John Schramel was a history teacher committed to public service whose influence extended beyond board and classrooms to the mountain streams and meadows of the Sierra Nevada.
During his eight years as a Plumas County supervisor, Mr. Schramel combined his interest in forest ecosystems with political savvy, launching a multi-agency stream restoration program.
“He tackled some of the thorny areas,” said Bill Coates, a former Plumas supervisor who worked with Mr. Schramel. “He just rolled up his sleeves, worked steadily and was unfailingly gracious about whatever he did.”
Mr. Schramel died of kidney failure Monday at his home in Greenville. He was 83.
Never miss a local story.
Born on Oct. 3, 1931, to Hungarian parents in Northhampton, Pa., he was orphaned at age 14 and raised by his older sisters. After graduating from New York’s Cardinal Hayes High School, Mr. Schramel enlisted in the U.S. Air Force. He was sent to Korea early in the conflict, serving for 18 months as a radar observer through the coldest winter of the war.
On his return, while stationed at the Air Force airfield in Saratoga Springs, N.Y., Mr. Schramel was working to supplement his income on a turkey farm when he met Elizabeth Lucille Clark, an art major at nearby Skidmore College. He was immediately smitten, said Lee Anne Schramel, his daughter. Shortly after their marriage in 1954 they drove to California, where Mr. Schramel was stationed at McClellan Air Force. They relocated to San Francisco, where in 1959 he completed his college education at University of San Francisco. Mr. Schramel later earned master’s degrees in history and forestry.
When the Giants baseball team moved from New York to San Francisco in 1958, Mr. Schramel, already an avid fan, marched in a parade through the city to welcome them. He remained a Giants fan throughout his life.
Armed with a degree in history and a teaching credential, Mr. Schramel moved to Greenville, where he found a home for his commitment to family and community. He taught high school history and social studies for 27 years, a career he paused to enter local politics.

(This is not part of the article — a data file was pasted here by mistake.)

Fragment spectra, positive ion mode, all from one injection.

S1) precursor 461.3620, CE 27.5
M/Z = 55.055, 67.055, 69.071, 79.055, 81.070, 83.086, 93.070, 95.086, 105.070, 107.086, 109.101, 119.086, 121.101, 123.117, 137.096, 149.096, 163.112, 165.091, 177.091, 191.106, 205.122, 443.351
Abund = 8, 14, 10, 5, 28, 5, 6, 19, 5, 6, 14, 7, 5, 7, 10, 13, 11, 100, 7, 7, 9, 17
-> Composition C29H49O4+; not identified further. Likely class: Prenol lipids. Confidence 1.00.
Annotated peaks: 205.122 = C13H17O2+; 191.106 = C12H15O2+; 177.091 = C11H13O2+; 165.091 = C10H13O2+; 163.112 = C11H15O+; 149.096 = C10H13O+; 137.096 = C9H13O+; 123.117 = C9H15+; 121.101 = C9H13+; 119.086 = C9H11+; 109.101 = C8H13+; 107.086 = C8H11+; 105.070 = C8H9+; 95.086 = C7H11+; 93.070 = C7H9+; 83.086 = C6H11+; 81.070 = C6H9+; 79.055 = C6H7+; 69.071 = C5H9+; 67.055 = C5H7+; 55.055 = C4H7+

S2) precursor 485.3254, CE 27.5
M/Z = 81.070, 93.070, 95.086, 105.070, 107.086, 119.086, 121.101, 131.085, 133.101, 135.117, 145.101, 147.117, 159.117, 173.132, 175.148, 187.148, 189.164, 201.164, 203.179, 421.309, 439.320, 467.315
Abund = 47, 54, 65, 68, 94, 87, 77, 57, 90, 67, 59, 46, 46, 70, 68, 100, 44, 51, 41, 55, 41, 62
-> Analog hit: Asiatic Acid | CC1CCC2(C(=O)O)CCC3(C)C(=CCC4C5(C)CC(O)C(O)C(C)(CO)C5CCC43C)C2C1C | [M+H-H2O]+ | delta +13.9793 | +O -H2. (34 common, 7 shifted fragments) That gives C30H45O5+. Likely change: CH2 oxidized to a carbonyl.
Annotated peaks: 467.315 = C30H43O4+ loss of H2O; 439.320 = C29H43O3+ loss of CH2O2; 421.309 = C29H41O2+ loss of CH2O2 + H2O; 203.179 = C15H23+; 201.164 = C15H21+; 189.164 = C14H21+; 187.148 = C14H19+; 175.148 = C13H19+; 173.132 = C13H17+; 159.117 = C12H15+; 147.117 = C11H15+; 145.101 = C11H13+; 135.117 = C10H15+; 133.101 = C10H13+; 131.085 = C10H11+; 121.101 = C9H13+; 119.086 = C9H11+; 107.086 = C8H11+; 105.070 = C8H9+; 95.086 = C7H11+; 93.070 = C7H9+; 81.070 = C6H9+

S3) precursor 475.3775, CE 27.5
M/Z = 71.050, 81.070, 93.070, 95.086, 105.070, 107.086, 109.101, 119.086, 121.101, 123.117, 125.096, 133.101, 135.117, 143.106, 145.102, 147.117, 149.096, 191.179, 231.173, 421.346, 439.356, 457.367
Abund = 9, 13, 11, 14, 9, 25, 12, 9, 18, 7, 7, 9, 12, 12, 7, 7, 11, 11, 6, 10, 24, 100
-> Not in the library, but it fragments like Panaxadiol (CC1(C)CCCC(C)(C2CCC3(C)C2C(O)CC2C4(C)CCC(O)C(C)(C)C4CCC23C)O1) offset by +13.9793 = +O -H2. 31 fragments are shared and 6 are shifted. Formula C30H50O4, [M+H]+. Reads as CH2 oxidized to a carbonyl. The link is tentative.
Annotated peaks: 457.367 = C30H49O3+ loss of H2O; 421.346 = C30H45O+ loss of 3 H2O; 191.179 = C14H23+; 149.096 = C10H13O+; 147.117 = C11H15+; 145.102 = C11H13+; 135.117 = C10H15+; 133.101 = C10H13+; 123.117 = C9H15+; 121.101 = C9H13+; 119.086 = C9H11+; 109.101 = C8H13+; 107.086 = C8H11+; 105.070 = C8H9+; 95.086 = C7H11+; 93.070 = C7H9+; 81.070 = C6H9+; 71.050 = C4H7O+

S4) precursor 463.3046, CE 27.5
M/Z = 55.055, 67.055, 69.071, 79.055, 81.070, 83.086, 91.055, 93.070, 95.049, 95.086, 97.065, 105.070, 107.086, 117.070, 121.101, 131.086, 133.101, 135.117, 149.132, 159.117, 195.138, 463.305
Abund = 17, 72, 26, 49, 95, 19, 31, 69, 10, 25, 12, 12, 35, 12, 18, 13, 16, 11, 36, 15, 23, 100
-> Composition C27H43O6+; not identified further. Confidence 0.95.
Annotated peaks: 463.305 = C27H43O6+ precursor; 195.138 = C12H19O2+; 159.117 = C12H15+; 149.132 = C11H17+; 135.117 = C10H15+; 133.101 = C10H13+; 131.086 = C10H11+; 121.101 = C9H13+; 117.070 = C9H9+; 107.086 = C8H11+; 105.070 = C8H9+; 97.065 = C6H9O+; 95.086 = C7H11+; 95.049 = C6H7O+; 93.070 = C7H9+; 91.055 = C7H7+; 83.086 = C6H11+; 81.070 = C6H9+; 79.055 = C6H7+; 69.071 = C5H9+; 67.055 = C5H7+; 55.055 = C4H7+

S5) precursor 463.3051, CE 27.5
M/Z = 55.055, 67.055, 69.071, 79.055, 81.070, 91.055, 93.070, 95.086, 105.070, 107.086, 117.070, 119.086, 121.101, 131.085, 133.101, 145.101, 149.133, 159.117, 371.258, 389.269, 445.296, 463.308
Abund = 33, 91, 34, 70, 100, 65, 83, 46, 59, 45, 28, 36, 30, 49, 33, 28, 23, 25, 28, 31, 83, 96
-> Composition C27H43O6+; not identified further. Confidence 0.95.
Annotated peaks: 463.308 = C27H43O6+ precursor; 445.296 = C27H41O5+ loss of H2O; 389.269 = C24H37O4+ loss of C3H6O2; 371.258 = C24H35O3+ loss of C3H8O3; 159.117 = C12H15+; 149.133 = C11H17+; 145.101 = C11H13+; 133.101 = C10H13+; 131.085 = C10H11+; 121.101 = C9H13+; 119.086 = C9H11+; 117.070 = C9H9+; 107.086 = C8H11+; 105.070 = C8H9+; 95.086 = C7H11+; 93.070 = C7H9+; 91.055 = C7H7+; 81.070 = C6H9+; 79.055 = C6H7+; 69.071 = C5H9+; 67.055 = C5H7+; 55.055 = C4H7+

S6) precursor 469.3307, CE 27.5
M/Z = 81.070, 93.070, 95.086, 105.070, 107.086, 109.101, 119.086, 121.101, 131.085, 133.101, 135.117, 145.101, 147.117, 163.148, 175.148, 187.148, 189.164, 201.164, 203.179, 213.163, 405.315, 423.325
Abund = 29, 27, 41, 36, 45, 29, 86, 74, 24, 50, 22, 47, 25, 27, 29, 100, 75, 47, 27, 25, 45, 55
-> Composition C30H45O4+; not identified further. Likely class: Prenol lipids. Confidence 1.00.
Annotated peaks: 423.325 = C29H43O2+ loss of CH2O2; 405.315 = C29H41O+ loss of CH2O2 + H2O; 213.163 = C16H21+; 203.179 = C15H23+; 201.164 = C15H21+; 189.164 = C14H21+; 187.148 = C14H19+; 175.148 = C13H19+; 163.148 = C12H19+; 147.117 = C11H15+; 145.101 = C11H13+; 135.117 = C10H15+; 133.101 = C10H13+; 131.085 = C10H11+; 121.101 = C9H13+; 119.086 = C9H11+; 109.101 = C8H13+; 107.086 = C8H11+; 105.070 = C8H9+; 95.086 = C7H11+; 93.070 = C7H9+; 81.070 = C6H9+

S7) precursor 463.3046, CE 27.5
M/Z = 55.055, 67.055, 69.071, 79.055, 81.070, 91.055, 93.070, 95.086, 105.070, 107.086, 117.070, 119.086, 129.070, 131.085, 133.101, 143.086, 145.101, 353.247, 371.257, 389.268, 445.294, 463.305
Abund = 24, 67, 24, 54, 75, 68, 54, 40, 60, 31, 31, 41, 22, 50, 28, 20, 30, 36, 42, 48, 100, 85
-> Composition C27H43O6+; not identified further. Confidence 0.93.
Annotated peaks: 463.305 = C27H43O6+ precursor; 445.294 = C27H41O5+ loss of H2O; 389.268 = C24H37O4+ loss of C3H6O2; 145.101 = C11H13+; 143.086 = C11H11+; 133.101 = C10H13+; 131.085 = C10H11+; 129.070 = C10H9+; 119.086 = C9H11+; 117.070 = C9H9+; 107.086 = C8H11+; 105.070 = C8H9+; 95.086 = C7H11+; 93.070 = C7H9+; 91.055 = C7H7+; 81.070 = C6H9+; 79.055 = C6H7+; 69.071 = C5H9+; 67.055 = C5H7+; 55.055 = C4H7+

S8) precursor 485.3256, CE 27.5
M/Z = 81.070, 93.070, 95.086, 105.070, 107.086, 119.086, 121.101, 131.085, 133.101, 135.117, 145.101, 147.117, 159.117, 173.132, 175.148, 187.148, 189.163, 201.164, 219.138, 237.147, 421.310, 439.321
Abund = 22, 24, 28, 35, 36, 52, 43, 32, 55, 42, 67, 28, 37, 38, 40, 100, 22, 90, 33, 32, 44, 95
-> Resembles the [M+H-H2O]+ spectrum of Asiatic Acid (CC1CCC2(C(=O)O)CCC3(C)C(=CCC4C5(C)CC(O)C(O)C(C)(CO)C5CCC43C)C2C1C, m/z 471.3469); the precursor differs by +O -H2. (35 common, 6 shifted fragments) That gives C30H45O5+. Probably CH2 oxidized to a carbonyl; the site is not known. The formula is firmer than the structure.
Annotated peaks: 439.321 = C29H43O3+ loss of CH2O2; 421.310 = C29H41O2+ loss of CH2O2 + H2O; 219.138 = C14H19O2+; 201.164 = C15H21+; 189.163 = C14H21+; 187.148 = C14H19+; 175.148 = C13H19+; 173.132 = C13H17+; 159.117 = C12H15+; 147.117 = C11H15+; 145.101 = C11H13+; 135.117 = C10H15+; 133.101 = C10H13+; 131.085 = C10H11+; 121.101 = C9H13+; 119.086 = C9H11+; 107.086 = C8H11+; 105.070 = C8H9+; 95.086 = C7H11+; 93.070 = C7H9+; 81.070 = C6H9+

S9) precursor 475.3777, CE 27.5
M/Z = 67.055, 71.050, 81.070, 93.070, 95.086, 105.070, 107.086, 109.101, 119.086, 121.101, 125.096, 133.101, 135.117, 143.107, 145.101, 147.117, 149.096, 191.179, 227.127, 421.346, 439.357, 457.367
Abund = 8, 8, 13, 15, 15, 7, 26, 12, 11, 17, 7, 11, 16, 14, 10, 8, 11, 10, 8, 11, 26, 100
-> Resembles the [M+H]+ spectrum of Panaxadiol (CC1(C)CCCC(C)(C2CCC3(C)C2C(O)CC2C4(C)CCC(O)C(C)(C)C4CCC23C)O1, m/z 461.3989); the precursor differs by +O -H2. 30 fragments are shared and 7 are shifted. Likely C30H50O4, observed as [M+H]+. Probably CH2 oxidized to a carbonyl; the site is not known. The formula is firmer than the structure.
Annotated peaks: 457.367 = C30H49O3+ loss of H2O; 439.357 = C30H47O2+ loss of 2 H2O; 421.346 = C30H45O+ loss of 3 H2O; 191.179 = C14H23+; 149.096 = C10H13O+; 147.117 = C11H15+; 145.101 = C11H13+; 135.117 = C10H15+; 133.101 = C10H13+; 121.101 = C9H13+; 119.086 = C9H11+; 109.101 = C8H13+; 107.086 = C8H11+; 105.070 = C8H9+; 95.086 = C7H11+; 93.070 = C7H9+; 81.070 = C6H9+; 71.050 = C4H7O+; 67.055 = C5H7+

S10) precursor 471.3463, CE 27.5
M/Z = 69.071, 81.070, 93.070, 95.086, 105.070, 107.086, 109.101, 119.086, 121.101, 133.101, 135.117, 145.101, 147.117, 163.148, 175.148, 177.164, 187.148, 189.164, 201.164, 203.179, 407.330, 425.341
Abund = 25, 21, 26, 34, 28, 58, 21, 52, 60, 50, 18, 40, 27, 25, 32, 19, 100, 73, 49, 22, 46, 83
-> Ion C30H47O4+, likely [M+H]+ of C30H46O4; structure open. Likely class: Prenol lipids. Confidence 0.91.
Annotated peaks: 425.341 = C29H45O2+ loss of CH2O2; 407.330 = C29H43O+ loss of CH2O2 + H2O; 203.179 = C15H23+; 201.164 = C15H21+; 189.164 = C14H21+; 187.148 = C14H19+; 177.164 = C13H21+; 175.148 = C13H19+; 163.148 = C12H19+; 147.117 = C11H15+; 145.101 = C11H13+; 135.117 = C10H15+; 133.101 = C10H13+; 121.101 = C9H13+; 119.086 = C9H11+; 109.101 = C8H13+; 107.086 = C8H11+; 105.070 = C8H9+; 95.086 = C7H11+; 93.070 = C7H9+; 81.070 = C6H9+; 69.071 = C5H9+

After his retirement from teaching in 1996, Mr. Schramel was elected to the Feather River College board and the Indian Valley Community Services District. He was a director of Sierra Institute for Community and Environment and an early member of Feather River Land Trust. Mr. Schramel also served on numerous regional and statewide organizations. His booming bass voice was an asset that served him as a teacher, politician and member of St. Anthony’s Catholic Church, where he sang from the audience for more than 50 years.
Mr. Schramel was an advocate for the Indian Valley community and beyond, said John Sheehan, former director of the nonprofit Plumas Corp.
“He influenced how we relate to government as well as forests, stream and mountains,” Sheehan said.
He is survived by his wife, Elizabeth of Greenville; daughters Elizabeth of Greenville, and Suzanne Stirling of Meadow Valley; sons, Mark of San Diego, and David, of Taylorsville; seven grandchildren; eight great-grandchildren; and sister, Rosalia Easton of Fillmore. A son, Paul, preceded him in death.
Services are scheduled at 10:30 a.m. Monday at St. Anthony’s Catholic Church in Greenville. In lieu of flowers, the family suggests donations in Mr. Schramel’s name to the Greenville Cy Hall Memorial Museum, Box 344, Greenville, CA, 95947, or a favorite charity.